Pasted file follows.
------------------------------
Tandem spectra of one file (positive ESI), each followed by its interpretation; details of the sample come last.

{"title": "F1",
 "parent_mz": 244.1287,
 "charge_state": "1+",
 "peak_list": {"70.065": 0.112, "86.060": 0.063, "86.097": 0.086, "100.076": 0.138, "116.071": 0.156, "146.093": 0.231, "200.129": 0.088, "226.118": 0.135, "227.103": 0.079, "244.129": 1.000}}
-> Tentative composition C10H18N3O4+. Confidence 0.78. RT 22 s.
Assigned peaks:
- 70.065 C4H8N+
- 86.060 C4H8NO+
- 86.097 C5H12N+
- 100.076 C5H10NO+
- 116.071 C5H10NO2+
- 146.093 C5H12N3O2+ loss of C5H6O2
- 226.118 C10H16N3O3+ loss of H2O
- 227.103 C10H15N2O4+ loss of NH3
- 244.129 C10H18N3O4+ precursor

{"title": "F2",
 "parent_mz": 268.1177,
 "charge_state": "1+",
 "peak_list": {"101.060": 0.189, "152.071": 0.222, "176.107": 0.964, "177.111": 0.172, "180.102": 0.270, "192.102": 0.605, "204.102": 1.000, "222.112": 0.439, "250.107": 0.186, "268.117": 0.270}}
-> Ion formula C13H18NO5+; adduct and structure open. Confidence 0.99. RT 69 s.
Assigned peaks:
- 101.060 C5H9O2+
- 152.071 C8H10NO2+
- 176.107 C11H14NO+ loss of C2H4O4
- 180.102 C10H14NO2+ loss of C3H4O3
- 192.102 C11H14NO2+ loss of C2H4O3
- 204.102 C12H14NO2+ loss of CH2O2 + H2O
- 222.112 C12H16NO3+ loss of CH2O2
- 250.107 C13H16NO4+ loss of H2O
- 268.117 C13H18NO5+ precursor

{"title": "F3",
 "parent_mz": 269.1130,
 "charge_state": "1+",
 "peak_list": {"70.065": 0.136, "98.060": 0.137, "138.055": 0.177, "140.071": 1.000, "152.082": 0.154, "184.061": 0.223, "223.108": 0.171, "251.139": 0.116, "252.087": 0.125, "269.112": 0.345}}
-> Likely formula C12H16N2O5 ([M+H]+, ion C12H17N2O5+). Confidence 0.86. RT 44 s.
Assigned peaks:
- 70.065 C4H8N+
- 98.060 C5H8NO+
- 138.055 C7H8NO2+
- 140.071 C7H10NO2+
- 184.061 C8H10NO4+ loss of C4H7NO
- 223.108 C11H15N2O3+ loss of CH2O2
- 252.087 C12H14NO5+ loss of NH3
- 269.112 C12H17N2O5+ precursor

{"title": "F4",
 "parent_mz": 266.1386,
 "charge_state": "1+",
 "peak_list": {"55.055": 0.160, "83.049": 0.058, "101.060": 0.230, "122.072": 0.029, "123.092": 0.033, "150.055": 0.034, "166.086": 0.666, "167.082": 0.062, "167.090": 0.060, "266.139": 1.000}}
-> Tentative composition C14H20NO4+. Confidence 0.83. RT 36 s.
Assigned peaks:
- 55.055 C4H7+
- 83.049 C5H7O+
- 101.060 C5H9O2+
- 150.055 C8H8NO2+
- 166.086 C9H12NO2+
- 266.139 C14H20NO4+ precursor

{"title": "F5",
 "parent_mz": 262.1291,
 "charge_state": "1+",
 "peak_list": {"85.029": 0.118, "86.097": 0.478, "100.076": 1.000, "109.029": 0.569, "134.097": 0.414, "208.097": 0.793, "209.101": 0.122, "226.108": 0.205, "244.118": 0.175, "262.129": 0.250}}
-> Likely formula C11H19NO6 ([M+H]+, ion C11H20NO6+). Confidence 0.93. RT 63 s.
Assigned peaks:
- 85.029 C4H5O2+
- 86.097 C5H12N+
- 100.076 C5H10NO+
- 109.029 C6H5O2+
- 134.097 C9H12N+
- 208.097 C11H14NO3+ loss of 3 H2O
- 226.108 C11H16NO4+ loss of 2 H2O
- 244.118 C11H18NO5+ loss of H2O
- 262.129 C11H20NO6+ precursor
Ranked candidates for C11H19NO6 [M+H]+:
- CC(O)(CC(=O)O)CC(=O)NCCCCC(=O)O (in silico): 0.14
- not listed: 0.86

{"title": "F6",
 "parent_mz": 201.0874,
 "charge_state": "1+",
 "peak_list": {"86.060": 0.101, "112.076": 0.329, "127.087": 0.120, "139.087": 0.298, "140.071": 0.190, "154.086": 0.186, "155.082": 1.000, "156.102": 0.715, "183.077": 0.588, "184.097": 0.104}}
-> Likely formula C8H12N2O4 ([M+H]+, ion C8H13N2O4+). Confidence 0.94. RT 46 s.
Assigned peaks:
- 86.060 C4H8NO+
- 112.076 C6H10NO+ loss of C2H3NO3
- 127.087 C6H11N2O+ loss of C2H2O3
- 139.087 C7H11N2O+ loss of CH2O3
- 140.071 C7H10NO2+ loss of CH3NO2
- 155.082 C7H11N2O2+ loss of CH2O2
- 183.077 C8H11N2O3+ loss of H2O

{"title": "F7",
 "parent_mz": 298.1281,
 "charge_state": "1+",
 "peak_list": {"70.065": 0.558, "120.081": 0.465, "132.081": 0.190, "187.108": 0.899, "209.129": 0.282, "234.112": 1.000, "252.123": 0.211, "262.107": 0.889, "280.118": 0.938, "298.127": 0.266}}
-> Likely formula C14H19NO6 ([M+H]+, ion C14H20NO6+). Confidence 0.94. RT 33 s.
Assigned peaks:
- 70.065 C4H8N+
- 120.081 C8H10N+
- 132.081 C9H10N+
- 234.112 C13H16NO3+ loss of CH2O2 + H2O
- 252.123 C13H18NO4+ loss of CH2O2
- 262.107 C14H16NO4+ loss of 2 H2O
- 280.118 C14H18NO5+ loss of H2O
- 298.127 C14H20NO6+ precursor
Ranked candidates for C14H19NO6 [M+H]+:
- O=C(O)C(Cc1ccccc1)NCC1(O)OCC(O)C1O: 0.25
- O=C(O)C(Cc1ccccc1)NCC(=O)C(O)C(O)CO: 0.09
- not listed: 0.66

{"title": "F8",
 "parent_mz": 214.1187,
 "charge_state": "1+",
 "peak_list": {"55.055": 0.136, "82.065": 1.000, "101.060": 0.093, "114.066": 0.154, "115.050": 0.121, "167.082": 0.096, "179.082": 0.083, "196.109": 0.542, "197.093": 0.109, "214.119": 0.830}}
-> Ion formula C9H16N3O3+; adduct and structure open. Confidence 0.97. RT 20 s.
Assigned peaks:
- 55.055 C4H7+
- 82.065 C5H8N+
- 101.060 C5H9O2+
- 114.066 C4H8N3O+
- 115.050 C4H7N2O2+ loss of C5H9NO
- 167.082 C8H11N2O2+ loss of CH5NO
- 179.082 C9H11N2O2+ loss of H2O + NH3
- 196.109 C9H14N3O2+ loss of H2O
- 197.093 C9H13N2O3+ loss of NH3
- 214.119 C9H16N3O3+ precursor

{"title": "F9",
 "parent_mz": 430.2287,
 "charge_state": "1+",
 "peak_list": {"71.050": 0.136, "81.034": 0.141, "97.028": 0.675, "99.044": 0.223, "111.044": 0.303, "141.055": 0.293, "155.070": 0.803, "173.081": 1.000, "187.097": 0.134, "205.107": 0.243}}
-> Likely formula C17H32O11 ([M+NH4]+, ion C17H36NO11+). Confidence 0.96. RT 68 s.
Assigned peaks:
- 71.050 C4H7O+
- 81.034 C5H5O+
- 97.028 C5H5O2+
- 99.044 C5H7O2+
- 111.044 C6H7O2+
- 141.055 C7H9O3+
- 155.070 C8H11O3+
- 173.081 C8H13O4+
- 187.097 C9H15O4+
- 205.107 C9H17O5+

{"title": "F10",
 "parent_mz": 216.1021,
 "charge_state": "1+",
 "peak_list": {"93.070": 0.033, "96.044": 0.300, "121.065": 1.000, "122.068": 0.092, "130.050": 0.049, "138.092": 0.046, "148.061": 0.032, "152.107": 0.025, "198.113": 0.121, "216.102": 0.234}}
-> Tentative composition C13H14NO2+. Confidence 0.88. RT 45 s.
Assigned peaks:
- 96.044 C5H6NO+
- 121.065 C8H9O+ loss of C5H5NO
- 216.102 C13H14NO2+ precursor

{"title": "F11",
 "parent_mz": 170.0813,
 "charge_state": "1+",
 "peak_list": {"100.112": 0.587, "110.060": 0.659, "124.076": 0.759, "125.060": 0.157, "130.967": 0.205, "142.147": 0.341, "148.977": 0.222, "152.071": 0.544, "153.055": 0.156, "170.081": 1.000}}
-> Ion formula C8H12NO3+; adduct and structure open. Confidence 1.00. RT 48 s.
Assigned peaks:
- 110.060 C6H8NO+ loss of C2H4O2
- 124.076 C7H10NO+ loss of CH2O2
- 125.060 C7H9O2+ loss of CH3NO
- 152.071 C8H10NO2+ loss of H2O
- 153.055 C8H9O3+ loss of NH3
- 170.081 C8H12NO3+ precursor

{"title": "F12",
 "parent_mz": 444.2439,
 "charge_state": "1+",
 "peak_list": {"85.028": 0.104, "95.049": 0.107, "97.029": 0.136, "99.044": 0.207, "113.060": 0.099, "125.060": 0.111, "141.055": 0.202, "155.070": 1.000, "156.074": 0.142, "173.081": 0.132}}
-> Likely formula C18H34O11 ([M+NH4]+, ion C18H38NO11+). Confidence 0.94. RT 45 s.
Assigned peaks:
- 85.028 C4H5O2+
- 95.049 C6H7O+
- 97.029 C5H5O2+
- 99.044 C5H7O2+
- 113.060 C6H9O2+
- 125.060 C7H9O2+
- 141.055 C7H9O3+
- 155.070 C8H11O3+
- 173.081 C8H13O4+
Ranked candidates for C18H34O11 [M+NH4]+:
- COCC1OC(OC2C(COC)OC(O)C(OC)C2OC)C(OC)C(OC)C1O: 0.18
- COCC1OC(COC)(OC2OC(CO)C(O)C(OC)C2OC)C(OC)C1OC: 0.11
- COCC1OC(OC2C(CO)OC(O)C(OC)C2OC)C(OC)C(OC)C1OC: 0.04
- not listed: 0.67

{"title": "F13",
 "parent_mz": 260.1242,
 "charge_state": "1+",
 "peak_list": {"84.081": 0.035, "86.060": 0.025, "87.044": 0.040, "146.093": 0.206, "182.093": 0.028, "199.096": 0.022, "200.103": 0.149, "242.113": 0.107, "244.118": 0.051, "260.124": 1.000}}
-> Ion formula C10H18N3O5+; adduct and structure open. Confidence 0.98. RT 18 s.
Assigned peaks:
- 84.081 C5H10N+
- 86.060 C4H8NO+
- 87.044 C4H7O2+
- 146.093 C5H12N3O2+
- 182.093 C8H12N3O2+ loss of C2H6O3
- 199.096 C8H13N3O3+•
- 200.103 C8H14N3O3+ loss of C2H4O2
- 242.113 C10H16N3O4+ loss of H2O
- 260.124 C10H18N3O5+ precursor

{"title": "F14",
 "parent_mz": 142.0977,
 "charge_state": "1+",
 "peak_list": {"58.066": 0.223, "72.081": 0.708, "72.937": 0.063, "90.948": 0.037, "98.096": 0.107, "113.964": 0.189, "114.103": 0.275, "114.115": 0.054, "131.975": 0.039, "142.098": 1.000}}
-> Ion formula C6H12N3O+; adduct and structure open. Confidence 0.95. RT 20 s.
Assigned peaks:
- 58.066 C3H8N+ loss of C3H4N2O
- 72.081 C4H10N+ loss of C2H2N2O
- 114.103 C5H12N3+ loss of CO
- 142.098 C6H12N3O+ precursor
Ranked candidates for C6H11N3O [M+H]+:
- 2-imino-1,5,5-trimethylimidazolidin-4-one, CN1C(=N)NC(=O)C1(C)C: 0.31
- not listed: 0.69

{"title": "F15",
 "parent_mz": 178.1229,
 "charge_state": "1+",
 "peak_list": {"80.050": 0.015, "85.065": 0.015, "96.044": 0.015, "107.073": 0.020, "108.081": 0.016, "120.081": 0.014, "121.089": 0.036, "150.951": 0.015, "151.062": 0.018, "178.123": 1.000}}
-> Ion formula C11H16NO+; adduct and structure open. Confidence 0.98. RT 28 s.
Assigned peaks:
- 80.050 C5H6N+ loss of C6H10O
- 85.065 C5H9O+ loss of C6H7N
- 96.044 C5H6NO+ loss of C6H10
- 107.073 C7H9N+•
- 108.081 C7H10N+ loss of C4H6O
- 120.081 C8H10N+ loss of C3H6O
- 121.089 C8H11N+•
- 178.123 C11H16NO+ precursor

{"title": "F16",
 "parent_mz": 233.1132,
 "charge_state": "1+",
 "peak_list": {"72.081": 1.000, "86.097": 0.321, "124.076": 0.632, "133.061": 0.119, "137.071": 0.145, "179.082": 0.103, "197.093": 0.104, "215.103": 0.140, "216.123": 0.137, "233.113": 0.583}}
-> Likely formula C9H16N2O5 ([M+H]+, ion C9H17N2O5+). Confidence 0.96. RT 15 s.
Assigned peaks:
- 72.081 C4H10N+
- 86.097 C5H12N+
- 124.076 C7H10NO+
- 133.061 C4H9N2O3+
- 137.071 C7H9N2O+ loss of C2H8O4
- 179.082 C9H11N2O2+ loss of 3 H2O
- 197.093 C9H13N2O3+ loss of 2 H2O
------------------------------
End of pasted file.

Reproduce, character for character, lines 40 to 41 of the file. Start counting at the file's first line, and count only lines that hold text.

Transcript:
- 138.055 C7H8NO2+
- 140.071 C7H10NO2+